The desk attendant did hang up at once (and I've since wondered about my sudden authority)  Then I said, "Has her doctor been called?"  The desk attendant said yes, but it was a lie, which I found out when I demanded that the doctor be called again, she called back, and I spoke with her.  An appointment was made for her in 2 days.

Then I went up to Marge's room for the first time.  Like most Assisted Living rooms this one had the basics, and her possessions had been pared down to a few family photos.  She was in bed.  The first thing she said to me is "Where is my mint hard-tac!"

"You said you would never speak to me again if I brought you some!

"Well I changed my mind."

In the bathroom, Marge had left her Depends. She told me that it had taken her about a half hour to crawl back across the floor and hoist herself into the bed.
I told her to get settled in.  Then I put on the television and searched for a good station.  There was a Pavaroti concert on.

"Oh I love Pavaroti!"  she said.  And she rested back to just listen, with a slight grin on her face.

I left the room, and downstairs another resident told me that Marge had let the staff know that I was like a daughter to her and that's why I was now allowed in her room.
The next day after work I made my usual call, and found out that Marge had died in the middle of the night.

I may have been the last person to talk to her.

Her grandson came and took her few possessions away.  If there were ever a memorial service, I never heard about it.

But three days later, as I was walking down the street, I saw her face with a huge smile in my mind's eye, and I knew that she had been ready, willing, and able to pass into the next life and that she had made it to heaven.

This left George more alone than ever.
When I would walk past the Assisted Living on my way somewhere, I would see him sitting outside, and I went and said hello to him.  I told him that Marge had really admired him.

One day he decided the heck with the swanky Assisted Living and moved not far away, to one smaller and more humble.  It cost less, the food wasn't so good, but he thought they took good care of him.  The real problem was that he was one of the few people in this place who not only had his wits but who also liked to be opinionated and debate a little, and that there was no one else to talk to.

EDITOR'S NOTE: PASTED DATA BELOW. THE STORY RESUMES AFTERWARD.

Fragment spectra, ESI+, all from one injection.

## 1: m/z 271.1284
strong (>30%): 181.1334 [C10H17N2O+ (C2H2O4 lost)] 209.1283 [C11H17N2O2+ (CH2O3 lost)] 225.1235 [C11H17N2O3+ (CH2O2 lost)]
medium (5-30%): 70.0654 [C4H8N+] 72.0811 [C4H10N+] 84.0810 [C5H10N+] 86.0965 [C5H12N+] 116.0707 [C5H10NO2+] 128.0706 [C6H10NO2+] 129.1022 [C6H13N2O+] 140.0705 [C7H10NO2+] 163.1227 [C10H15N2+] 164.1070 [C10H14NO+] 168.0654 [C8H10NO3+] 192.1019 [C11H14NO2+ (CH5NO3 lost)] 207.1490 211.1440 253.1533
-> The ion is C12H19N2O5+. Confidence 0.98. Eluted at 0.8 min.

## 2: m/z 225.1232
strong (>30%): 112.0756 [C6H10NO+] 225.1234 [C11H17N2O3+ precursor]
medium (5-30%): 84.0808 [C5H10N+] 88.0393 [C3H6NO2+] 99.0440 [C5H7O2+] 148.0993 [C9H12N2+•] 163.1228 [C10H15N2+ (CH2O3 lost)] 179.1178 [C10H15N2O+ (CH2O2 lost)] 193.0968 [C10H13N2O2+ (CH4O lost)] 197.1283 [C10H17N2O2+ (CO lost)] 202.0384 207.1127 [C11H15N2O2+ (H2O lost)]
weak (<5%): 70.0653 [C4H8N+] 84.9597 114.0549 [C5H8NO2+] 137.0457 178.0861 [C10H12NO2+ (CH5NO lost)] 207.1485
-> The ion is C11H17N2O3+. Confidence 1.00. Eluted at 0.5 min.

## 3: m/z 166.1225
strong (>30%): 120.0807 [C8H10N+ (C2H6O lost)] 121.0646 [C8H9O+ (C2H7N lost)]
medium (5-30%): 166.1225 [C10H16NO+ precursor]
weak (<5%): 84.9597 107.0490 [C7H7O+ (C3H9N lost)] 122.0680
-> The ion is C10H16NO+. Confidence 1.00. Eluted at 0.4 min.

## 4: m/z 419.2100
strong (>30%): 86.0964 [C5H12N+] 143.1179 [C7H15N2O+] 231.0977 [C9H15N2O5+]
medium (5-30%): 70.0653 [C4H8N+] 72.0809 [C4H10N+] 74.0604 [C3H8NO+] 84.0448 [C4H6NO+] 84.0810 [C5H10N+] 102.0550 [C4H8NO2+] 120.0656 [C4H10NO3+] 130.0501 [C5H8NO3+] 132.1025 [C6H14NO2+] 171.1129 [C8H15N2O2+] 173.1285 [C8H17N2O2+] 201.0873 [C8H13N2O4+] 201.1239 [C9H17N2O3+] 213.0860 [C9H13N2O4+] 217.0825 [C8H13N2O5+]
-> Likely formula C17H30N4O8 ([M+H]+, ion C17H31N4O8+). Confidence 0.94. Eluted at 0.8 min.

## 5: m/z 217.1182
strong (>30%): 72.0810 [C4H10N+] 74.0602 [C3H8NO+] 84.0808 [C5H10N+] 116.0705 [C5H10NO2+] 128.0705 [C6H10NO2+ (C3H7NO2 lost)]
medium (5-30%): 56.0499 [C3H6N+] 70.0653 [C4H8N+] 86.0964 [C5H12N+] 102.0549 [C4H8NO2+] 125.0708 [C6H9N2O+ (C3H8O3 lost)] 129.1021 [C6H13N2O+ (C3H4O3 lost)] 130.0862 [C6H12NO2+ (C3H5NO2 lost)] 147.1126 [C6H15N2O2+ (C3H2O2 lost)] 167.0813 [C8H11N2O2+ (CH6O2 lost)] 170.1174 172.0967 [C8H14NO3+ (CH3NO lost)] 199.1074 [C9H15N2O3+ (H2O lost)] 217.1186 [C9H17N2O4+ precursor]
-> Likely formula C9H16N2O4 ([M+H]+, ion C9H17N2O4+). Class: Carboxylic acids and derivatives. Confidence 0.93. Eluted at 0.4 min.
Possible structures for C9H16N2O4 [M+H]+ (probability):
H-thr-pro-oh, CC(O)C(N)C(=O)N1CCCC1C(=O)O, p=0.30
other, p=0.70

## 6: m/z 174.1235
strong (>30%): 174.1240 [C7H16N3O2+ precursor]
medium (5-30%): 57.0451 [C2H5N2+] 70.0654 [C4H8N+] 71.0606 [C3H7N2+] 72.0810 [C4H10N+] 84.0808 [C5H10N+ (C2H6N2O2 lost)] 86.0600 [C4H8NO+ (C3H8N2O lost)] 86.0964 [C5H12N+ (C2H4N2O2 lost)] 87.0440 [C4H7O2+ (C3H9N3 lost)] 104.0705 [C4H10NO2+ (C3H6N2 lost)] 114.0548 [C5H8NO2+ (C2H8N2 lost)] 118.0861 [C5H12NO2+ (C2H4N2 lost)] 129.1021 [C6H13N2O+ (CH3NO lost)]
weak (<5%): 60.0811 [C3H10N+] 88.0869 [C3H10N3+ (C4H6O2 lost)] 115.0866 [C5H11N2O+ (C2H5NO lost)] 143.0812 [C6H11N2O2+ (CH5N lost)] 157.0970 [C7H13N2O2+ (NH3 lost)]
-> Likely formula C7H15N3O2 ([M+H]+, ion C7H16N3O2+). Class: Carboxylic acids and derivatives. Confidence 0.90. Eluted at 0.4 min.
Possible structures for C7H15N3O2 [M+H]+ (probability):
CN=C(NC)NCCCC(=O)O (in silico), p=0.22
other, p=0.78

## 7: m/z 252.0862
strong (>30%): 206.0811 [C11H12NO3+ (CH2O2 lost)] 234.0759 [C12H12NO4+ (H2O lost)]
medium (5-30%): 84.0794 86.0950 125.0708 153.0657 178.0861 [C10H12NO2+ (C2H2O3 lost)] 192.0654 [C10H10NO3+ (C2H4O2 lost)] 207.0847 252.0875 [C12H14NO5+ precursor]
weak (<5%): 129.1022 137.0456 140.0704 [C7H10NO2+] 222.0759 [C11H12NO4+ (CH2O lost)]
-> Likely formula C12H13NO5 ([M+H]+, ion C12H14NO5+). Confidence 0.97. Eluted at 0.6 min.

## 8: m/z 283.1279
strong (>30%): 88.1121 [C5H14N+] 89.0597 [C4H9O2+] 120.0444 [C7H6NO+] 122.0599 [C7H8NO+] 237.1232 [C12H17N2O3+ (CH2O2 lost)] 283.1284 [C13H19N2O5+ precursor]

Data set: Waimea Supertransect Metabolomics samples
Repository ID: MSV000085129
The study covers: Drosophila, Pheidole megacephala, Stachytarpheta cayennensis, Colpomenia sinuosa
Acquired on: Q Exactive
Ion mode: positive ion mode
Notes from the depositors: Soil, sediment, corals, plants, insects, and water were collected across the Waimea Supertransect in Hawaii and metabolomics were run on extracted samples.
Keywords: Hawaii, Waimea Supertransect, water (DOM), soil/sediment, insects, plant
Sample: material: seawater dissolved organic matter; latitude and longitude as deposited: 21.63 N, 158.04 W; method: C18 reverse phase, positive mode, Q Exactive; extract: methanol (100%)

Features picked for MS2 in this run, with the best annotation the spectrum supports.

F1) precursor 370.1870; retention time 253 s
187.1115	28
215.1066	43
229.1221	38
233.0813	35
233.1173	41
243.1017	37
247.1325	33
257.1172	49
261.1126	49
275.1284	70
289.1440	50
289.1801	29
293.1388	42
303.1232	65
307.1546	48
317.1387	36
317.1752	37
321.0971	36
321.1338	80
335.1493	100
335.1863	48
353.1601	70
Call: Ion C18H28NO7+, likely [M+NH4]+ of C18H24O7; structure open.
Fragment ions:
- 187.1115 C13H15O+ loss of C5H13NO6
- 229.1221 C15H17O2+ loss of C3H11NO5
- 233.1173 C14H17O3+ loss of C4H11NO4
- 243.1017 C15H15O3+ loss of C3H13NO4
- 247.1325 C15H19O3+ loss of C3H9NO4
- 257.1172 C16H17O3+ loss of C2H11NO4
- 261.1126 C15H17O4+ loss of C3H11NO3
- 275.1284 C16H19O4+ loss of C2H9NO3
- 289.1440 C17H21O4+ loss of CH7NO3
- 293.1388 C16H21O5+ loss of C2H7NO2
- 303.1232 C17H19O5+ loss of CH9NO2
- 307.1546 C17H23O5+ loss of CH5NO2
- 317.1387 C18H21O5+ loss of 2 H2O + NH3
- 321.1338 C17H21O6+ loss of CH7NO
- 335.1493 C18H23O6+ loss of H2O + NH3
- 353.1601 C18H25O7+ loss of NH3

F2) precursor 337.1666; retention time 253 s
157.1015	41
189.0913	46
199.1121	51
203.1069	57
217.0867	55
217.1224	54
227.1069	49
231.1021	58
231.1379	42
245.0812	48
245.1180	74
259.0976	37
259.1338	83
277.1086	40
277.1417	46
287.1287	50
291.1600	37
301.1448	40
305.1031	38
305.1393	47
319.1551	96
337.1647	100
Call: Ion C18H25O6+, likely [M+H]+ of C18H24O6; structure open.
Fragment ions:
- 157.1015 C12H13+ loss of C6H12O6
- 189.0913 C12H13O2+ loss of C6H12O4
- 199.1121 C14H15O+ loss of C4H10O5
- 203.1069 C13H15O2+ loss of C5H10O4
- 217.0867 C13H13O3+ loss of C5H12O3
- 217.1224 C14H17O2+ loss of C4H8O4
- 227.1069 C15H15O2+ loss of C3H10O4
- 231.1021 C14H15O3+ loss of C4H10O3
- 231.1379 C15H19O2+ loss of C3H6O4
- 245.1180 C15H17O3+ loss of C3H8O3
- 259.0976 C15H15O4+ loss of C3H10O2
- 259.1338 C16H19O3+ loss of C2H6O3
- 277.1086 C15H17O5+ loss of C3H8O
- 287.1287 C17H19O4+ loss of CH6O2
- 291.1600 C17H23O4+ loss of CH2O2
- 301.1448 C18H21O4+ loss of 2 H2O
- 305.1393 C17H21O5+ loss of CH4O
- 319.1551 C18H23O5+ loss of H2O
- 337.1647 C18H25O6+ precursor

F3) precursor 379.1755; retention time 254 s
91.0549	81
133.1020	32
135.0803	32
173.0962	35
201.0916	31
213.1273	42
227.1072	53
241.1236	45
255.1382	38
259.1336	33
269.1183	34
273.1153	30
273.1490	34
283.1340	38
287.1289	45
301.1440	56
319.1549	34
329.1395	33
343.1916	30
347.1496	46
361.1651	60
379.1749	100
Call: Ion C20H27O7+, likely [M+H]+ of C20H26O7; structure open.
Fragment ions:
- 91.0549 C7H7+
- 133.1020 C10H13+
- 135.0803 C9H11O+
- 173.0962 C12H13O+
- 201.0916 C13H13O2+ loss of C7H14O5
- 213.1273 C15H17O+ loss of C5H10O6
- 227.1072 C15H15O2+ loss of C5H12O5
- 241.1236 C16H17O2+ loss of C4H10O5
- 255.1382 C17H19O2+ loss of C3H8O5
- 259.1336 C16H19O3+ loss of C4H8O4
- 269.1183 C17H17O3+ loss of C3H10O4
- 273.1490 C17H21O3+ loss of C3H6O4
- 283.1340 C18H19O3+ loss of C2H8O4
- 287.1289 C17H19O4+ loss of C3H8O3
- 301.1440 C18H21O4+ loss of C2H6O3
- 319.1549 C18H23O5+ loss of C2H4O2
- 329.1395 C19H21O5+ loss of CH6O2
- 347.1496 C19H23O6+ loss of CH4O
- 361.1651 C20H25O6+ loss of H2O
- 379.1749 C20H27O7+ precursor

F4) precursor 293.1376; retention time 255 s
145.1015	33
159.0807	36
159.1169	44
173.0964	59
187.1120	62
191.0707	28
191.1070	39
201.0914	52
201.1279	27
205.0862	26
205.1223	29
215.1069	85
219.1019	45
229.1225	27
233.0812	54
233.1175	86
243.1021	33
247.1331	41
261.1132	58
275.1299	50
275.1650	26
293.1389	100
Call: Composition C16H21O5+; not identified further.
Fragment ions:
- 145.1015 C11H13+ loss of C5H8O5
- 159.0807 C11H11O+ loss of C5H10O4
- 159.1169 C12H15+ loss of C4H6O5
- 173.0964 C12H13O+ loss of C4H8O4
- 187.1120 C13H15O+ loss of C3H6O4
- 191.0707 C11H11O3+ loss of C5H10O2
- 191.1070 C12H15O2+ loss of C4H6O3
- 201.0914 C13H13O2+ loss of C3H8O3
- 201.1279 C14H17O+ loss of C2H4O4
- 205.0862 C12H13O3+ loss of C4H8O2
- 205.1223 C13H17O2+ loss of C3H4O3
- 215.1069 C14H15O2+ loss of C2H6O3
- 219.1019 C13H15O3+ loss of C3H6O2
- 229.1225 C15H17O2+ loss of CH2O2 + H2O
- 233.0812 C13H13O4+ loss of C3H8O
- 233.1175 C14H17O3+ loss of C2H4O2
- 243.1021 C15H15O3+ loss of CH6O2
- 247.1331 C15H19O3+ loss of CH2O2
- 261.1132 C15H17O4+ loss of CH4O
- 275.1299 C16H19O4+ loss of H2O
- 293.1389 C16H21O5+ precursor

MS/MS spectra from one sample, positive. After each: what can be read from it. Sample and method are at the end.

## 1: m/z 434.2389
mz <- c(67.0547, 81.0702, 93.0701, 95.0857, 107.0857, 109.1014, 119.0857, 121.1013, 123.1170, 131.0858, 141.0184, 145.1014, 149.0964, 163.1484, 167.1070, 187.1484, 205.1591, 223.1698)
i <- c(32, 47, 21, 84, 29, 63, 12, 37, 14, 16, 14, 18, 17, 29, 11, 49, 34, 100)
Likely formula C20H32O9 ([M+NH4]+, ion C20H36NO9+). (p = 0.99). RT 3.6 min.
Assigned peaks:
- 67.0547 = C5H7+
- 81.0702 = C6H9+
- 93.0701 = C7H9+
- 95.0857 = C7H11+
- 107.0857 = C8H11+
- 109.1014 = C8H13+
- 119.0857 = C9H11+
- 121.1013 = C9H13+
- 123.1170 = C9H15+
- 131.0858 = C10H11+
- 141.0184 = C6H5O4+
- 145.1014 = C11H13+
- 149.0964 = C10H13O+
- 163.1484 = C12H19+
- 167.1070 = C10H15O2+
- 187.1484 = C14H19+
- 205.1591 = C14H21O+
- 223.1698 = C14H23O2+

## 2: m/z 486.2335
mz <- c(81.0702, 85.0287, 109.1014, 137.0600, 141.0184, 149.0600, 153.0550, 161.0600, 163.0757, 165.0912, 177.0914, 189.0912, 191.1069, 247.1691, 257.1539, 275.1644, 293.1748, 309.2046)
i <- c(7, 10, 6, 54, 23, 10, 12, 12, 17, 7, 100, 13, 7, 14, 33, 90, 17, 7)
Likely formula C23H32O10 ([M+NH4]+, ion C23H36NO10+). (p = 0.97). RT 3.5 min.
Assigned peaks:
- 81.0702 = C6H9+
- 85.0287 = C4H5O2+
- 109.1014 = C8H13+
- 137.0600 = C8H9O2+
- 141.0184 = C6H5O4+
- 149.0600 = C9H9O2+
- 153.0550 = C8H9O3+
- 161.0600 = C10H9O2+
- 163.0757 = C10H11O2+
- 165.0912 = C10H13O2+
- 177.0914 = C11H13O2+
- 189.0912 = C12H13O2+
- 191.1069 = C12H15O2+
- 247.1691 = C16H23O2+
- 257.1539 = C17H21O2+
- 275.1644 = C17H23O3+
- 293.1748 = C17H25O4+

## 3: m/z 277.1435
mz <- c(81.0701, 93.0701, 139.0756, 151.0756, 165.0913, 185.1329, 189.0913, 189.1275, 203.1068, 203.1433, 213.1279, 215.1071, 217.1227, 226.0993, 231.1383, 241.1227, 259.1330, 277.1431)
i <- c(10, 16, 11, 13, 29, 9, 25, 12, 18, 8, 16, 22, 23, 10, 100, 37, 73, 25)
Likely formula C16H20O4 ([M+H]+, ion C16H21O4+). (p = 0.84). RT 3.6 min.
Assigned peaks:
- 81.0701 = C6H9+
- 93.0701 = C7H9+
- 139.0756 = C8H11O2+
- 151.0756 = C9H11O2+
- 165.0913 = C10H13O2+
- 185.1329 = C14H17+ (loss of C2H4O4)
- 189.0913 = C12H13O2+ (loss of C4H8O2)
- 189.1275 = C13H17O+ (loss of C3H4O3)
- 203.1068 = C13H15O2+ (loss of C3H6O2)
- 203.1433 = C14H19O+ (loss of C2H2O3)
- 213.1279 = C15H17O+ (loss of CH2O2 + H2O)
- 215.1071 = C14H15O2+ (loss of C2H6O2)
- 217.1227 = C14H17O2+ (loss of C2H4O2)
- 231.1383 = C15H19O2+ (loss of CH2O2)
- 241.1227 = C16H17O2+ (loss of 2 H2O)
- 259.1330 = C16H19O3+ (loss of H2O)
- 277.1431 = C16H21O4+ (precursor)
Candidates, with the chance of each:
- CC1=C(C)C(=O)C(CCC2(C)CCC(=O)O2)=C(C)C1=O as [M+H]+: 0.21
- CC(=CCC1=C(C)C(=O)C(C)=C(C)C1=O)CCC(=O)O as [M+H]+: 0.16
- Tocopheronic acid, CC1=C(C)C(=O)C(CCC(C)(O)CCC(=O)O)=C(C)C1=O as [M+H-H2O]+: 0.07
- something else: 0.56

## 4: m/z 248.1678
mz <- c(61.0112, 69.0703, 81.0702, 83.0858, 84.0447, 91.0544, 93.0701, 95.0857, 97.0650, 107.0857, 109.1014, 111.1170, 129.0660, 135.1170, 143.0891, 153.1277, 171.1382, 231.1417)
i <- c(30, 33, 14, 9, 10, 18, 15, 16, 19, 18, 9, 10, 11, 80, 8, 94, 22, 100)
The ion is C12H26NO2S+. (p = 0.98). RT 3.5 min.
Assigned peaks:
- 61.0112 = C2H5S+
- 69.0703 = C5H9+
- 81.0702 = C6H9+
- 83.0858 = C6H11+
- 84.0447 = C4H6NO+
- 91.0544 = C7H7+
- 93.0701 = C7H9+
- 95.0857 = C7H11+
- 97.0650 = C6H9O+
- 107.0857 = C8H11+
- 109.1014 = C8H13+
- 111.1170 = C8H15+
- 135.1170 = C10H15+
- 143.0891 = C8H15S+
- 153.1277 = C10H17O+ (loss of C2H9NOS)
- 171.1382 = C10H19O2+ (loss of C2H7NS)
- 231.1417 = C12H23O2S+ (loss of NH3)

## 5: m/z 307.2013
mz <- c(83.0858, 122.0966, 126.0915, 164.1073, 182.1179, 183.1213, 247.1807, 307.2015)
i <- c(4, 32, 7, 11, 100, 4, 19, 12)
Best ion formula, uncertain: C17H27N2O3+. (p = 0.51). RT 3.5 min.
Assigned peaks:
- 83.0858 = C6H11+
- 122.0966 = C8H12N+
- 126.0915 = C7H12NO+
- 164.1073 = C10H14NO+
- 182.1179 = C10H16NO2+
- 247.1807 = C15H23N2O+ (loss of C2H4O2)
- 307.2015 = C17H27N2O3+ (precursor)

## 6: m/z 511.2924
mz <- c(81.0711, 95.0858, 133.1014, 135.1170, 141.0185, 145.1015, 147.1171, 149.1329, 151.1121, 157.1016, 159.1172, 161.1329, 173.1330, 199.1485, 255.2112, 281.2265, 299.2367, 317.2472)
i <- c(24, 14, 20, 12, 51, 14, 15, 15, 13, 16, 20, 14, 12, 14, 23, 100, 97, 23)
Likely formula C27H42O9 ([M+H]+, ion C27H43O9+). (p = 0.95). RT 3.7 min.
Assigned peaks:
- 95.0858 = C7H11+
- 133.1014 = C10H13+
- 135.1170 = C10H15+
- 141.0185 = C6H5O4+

Oh, he tried their little Bible study - that was enlightening - but he could skip bingo and soap operas on the TV. 

George fought his depression by participating in writing classes and theatre outings with other seniors, and his one child who lived not too far away got him a personal computer, an e-reader, and a few other gadgets, so that he was up on his technology and could read his favorite genre - detective novels - with less strain on his eyes.  He managed to read over 60 of them when he got bad news about his eyesight.  This tweaked the depression, and he started saying his next move was Oregon where suicide was legal!

My friendship with George was much different than the friendship I'd had with Marge.  We talked about writing, but he preferred politics.  An ardent Democrat, George died before he could vote for Hilary Clinton in the California Primaries, and no doubt has been lucky to miss the antics of Presidential Candidate Donald Trump.  George had made it through the Great Depression as a ditch digger, married his childhood sweetheart after his service in World War II, had worked in aerospace but had lived past his retirement savings, and was the esteemed patriarch of a small but loving family.

Sometimes months would go by and I wouldn't have contact with George, but then I'd call or go visit.  He continued to claim that he couldn't get around but could be hard to get because he was so often out!

One day I heard on the radio that there had been a violent crime at the store right next to this Assisted Living, and I knew that the more mobile residents went in there to get themselves snacks and drinks.  The whole town was shocked.  I decided to visit George on my way home and got there right before his dinner time.  Though George claimed to be bored with most of the other residents and opted out of so called activities, he had a few woman friends who loved to have their meals with him at the table - a man!  George looked white, the only time I had ever seen him looking sick, and told me that he had just returned from two months in the hospital.